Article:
As Ugandans yearn for a capital city they can hold up with pride, the Latin adage, which translates to “If you want peace, prepare for war,” is telling on how to reset Kampala. The road is long and arduous. Good intentions, empty populist sloganeering and patchwork fixes are not enough.
What is IT then? How do we unravel Kampala’s challenges?
Fortunately, foras, Kampala can be studied and is being studied!
In a prestigious American university is a study program dedicated to understanding how cities work or do not work, and the impact on the quality of life for the residents of cities.
The Bloomberg Harvard City Leadership Initiative (BHCLI) hosted by Harvard University has since 2017 worked with over 450 mayors and 2,000 senior city officials from 524 cities worldwide. The program website reveals BHCLI has produced research and developed new curricula and tools to help city leaders solve real-world problems.
Dear reader, no need to reinvent the wheel in seeking answers for Kampala. One of the BHCLI case studies is our dear beloved capital city of vibes and potholes - Kampala.
Titled, “Pressing the Right Buttons Jennifer Musisi for New City Leadership,” the case study explores Musisi’s tenure as KCCA ED. The case study puts students in Musisi’s shoes and imagines how they would have responded.
In 2011, Museveni appointed Musisi to take on Kampala. The first KCCA ED, Musisi had a magic wand - presidential favour. Fast-forward, she soon became a fixture in the media as she pushed and pulled at the muck in Kampala. She stepped on many toes, and shook many tables in her mission to reimage Kampala.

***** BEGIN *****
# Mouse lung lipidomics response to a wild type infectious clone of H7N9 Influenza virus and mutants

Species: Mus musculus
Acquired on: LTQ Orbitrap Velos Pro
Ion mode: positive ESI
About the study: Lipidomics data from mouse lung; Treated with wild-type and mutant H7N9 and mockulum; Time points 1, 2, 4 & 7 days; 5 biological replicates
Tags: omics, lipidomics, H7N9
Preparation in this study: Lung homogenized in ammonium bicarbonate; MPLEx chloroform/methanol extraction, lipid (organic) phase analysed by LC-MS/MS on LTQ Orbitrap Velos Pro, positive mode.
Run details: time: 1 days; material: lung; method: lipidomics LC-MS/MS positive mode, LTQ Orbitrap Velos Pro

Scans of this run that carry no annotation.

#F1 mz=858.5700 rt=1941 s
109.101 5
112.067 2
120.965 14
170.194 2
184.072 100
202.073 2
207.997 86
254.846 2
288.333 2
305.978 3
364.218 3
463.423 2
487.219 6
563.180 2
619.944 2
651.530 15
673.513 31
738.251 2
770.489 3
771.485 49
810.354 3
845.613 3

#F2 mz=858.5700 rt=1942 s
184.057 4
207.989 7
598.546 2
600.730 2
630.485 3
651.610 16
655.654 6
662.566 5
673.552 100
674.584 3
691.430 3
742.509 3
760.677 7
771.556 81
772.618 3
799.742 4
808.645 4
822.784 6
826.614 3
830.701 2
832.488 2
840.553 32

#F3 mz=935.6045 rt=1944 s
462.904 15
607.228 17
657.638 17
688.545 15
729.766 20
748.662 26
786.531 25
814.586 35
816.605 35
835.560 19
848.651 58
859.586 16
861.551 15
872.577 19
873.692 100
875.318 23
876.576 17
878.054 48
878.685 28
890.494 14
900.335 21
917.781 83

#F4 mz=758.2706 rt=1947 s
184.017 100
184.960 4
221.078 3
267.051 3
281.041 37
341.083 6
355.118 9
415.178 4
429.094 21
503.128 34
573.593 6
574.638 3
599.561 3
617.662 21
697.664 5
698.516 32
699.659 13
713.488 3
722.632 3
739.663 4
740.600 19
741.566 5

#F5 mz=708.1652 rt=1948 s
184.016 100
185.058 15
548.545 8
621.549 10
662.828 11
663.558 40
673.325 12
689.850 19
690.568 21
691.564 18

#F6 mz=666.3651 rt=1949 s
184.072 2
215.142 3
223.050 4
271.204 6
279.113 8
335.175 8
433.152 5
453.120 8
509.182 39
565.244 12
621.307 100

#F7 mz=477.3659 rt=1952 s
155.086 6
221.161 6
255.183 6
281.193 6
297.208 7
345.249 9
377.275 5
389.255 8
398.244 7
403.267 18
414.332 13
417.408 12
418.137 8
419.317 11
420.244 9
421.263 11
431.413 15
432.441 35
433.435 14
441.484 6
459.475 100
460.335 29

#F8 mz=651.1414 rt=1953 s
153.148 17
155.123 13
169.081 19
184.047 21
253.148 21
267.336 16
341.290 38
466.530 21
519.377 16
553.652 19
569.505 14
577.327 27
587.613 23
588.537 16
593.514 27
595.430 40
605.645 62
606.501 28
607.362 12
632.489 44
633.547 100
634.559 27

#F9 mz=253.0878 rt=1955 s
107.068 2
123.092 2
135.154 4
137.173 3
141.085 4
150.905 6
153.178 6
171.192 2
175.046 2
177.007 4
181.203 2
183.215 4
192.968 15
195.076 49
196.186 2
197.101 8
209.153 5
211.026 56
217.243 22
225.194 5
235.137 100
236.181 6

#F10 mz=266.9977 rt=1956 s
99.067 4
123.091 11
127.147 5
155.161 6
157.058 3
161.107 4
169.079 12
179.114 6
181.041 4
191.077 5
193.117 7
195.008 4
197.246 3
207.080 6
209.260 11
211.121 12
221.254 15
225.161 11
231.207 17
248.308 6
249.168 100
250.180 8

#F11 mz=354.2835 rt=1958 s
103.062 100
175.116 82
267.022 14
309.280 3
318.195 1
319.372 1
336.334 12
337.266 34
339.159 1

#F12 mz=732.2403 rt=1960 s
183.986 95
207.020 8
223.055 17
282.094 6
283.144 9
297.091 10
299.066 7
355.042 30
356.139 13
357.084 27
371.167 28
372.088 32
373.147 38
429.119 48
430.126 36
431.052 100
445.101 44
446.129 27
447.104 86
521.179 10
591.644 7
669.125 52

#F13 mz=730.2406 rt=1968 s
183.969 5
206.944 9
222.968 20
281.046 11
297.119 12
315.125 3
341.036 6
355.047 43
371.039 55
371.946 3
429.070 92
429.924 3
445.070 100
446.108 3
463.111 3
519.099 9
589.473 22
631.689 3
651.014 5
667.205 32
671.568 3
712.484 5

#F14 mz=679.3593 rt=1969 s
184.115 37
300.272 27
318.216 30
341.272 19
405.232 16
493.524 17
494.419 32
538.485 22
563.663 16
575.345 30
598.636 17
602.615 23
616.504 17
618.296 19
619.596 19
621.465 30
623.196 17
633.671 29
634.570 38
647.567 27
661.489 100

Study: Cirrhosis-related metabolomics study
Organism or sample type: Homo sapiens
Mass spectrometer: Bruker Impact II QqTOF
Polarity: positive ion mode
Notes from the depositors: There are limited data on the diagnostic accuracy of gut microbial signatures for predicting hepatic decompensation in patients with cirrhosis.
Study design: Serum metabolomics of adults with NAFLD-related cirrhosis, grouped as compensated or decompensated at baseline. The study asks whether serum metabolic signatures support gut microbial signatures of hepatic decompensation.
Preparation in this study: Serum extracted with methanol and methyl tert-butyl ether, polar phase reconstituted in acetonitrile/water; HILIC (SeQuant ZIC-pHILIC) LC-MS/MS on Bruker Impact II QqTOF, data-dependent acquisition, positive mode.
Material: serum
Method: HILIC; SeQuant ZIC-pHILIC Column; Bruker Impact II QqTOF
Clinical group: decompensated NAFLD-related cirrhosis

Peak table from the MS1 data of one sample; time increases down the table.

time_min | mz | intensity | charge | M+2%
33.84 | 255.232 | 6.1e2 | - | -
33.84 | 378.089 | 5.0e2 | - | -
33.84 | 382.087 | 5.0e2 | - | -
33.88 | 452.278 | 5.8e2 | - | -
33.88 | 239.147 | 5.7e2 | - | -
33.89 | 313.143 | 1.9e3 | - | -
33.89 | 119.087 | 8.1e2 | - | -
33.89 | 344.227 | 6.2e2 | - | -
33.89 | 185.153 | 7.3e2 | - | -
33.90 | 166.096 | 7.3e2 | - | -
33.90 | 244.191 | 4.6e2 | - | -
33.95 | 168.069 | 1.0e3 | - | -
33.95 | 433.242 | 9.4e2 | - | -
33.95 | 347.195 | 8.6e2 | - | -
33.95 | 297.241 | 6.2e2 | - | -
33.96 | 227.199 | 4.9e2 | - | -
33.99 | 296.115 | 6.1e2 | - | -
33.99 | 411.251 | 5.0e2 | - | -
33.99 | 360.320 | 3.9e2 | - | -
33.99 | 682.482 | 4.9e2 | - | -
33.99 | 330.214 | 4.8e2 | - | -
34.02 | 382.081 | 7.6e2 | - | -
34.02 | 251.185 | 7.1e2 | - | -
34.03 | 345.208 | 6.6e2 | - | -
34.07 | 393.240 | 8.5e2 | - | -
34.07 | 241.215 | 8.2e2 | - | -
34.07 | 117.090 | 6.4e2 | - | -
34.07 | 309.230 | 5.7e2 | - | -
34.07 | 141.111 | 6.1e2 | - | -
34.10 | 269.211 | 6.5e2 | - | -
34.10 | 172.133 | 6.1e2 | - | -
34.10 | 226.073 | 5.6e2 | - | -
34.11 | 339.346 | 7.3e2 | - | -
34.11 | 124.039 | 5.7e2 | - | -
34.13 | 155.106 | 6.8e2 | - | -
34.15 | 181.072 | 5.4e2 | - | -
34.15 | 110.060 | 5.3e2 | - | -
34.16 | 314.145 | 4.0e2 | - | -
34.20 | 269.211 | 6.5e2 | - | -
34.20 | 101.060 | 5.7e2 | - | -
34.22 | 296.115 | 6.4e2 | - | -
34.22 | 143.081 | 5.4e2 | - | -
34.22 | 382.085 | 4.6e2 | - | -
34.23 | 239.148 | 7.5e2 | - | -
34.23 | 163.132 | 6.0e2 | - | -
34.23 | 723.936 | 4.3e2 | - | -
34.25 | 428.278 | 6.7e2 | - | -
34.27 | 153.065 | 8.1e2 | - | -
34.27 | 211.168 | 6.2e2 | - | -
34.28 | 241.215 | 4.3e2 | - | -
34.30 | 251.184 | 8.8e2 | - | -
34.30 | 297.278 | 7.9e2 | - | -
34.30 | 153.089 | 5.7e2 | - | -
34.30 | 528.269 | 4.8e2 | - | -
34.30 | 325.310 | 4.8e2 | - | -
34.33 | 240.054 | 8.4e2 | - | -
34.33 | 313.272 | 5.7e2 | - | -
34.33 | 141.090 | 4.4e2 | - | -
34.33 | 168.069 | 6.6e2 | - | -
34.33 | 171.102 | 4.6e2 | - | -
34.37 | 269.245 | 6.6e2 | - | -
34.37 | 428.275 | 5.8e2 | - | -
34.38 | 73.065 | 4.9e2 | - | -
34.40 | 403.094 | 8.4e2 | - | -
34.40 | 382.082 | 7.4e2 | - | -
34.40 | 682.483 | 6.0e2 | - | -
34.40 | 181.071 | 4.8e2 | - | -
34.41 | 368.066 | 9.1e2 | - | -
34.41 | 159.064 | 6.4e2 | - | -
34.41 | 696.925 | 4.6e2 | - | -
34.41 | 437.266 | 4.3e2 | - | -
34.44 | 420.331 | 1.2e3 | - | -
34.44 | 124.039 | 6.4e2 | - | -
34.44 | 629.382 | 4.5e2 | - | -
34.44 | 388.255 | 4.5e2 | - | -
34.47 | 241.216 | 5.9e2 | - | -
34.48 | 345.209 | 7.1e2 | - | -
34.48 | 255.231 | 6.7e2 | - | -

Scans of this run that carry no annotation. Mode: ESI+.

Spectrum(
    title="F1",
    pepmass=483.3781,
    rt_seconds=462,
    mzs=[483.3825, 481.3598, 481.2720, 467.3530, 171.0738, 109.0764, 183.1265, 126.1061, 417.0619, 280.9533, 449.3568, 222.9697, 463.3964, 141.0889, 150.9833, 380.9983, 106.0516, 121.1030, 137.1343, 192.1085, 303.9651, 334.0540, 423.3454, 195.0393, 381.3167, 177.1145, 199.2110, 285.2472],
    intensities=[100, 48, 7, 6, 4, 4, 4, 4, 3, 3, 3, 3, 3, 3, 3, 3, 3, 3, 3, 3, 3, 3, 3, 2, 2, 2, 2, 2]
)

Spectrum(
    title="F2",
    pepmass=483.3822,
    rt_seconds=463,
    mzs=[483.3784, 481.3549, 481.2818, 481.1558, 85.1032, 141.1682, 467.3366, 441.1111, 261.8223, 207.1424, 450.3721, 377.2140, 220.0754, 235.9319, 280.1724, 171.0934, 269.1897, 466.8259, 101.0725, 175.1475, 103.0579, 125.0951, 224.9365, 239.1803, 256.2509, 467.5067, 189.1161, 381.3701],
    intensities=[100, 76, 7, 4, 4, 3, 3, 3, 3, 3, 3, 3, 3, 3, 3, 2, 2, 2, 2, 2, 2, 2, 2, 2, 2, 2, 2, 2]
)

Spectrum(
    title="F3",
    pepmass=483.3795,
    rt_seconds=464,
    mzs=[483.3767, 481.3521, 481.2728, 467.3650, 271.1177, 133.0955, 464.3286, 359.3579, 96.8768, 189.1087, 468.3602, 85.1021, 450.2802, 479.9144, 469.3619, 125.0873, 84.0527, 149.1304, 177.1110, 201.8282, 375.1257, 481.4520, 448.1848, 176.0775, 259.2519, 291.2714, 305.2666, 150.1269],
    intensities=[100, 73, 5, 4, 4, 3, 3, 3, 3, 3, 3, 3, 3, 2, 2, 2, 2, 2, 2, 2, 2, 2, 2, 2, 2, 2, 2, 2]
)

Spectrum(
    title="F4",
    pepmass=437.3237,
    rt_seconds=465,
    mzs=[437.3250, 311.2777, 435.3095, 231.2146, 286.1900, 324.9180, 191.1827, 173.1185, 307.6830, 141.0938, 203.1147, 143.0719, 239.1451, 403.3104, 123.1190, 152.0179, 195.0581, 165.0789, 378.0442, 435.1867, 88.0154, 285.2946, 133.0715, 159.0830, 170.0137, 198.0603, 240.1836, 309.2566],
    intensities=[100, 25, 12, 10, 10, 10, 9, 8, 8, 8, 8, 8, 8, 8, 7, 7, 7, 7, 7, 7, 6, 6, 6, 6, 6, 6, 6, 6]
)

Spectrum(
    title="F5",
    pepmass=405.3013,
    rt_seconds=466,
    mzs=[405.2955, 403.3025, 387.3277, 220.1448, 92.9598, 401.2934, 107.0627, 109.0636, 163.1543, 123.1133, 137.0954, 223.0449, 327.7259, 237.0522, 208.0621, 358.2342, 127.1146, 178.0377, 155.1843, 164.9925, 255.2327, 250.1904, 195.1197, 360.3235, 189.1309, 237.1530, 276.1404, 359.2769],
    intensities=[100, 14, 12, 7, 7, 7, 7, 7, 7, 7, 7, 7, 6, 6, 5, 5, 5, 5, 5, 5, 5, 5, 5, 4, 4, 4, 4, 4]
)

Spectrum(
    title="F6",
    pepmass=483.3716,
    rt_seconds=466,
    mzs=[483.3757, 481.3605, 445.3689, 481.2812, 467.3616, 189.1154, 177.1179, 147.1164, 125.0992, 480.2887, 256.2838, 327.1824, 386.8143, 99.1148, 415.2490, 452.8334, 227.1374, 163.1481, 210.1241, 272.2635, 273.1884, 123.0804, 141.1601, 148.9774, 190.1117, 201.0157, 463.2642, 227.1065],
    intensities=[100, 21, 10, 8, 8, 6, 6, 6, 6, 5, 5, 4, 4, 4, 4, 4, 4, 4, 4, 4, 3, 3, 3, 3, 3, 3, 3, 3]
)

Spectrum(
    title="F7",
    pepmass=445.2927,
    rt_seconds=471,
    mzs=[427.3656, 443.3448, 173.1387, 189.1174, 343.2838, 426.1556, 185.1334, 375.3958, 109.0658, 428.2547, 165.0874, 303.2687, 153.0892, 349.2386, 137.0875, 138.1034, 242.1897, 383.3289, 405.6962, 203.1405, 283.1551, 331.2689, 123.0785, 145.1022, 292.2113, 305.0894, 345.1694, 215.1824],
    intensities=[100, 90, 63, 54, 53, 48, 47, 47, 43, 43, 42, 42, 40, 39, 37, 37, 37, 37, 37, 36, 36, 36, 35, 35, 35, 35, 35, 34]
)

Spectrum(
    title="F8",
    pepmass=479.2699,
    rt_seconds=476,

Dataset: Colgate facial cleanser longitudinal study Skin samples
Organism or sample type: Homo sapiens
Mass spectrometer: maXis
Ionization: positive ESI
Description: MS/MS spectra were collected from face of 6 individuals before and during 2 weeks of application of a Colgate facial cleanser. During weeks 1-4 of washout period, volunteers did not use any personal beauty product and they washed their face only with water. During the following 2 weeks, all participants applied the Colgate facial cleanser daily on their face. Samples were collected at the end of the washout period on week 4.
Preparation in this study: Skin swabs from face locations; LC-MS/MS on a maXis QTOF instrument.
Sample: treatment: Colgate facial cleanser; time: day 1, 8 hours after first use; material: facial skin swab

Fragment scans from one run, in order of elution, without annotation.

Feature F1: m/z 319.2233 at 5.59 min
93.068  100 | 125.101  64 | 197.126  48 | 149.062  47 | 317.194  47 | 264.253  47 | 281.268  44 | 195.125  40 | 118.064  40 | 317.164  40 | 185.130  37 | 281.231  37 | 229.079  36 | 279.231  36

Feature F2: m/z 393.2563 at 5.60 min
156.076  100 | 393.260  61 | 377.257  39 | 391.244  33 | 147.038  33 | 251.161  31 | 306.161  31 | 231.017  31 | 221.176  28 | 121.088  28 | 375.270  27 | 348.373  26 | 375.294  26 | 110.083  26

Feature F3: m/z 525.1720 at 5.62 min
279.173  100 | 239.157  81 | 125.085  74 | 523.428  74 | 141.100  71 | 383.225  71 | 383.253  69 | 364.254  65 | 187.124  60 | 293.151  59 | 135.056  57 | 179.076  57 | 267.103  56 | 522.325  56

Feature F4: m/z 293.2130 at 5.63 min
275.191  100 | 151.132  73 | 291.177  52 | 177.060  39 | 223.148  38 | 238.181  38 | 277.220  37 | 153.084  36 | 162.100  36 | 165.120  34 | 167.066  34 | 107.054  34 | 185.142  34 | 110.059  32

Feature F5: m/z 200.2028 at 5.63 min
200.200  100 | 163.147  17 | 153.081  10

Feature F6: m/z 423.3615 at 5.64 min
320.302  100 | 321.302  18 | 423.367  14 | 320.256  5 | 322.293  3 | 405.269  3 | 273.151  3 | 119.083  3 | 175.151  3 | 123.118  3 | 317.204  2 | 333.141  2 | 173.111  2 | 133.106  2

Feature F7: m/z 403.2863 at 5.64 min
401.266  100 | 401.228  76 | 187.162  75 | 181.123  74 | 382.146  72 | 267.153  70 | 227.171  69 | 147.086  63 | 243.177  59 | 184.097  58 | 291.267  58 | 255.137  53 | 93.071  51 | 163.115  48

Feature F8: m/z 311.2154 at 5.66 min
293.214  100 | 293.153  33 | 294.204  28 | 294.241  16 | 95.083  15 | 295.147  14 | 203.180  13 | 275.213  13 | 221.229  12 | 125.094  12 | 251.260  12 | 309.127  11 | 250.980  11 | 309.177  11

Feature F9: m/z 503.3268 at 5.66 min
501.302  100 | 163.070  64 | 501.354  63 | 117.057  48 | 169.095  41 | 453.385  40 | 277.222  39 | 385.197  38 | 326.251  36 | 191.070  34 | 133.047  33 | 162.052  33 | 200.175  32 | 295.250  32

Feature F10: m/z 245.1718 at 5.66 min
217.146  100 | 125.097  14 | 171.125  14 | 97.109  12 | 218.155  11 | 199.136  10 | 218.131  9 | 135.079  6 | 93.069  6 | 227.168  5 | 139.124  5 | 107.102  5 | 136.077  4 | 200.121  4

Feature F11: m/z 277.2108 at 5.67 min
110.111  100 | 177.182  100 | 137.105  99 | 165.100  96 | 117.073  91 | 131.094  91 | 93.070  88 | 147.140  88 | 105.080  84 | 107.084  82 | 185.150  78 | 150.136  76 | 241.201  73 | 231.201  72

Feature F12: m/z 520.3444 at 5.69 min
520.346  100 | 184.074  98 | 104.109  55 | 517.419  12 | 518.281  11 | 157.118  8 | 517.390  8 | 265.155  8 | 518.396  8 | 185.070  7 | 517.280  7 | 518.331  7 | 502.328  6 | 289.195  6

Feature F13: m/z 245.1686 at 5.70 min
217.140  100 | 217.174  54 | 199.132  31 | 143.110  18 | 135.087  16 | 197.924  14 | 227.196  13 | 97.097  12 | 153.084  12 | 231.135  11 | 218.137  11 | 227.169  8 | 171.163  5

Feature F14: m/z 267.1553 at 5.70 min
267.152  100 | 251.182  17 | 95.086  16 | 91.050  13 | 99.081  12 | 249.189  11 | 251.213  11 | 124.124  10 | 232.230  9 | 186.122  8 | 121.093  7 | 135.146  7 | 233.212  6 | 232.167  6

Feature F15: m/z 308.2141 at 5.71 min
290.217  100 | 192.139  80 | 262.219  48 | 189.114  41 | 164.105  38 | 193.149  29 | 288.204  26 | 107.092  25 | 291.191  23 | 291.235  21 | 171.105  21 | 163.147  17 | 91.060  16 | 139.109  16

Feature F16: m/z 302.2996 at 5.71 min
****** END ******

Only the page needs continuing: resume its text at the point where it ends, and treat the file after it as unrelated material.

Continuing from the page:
Five months into the job, Musisi told New Vision, “It has taken about forty years for this city to degenerate to the level where it is. It would be unrealistic to expect a turnaround over a short period. It is going to take some pain on the part of the dwellers. There are many wrong buttons, but we’ll just keep pressing them.”
Things seemed to work until the 2016 elections came calling. Lauded by those who yearned for a sanitized city, her methods earned her scorn from lower-income earners who bore the brunt of her approach. Their scorn was sweet music to the ears of populist politicians.
For her good deeds, Kampala, which has long been an opposition bastion, shredded the regime further. The presidential favour, that magical flying carpet beneath Musisi’s feet, self-destructed. Under the lumbering yellow bus, Musisi went. In 2018, Musisi resigned.
As the Kampala potholes trended in April, netizens joked that Kampala did not do right by Musisi. If she failed even with her magical carpet, what does success look like, how much pain will success entail?
In January 2019, local media reported that Musisi had joined BHCLI as the first City Leader in Residence. In seeking answers to the obstinate questions besieging Kampala, we should consider dissecting Musisi’s case study at BHCLI. Might this be it?
Maybe, Musisi will put in a good word for our potholes and us.
The writer is a tayaad muzzukulu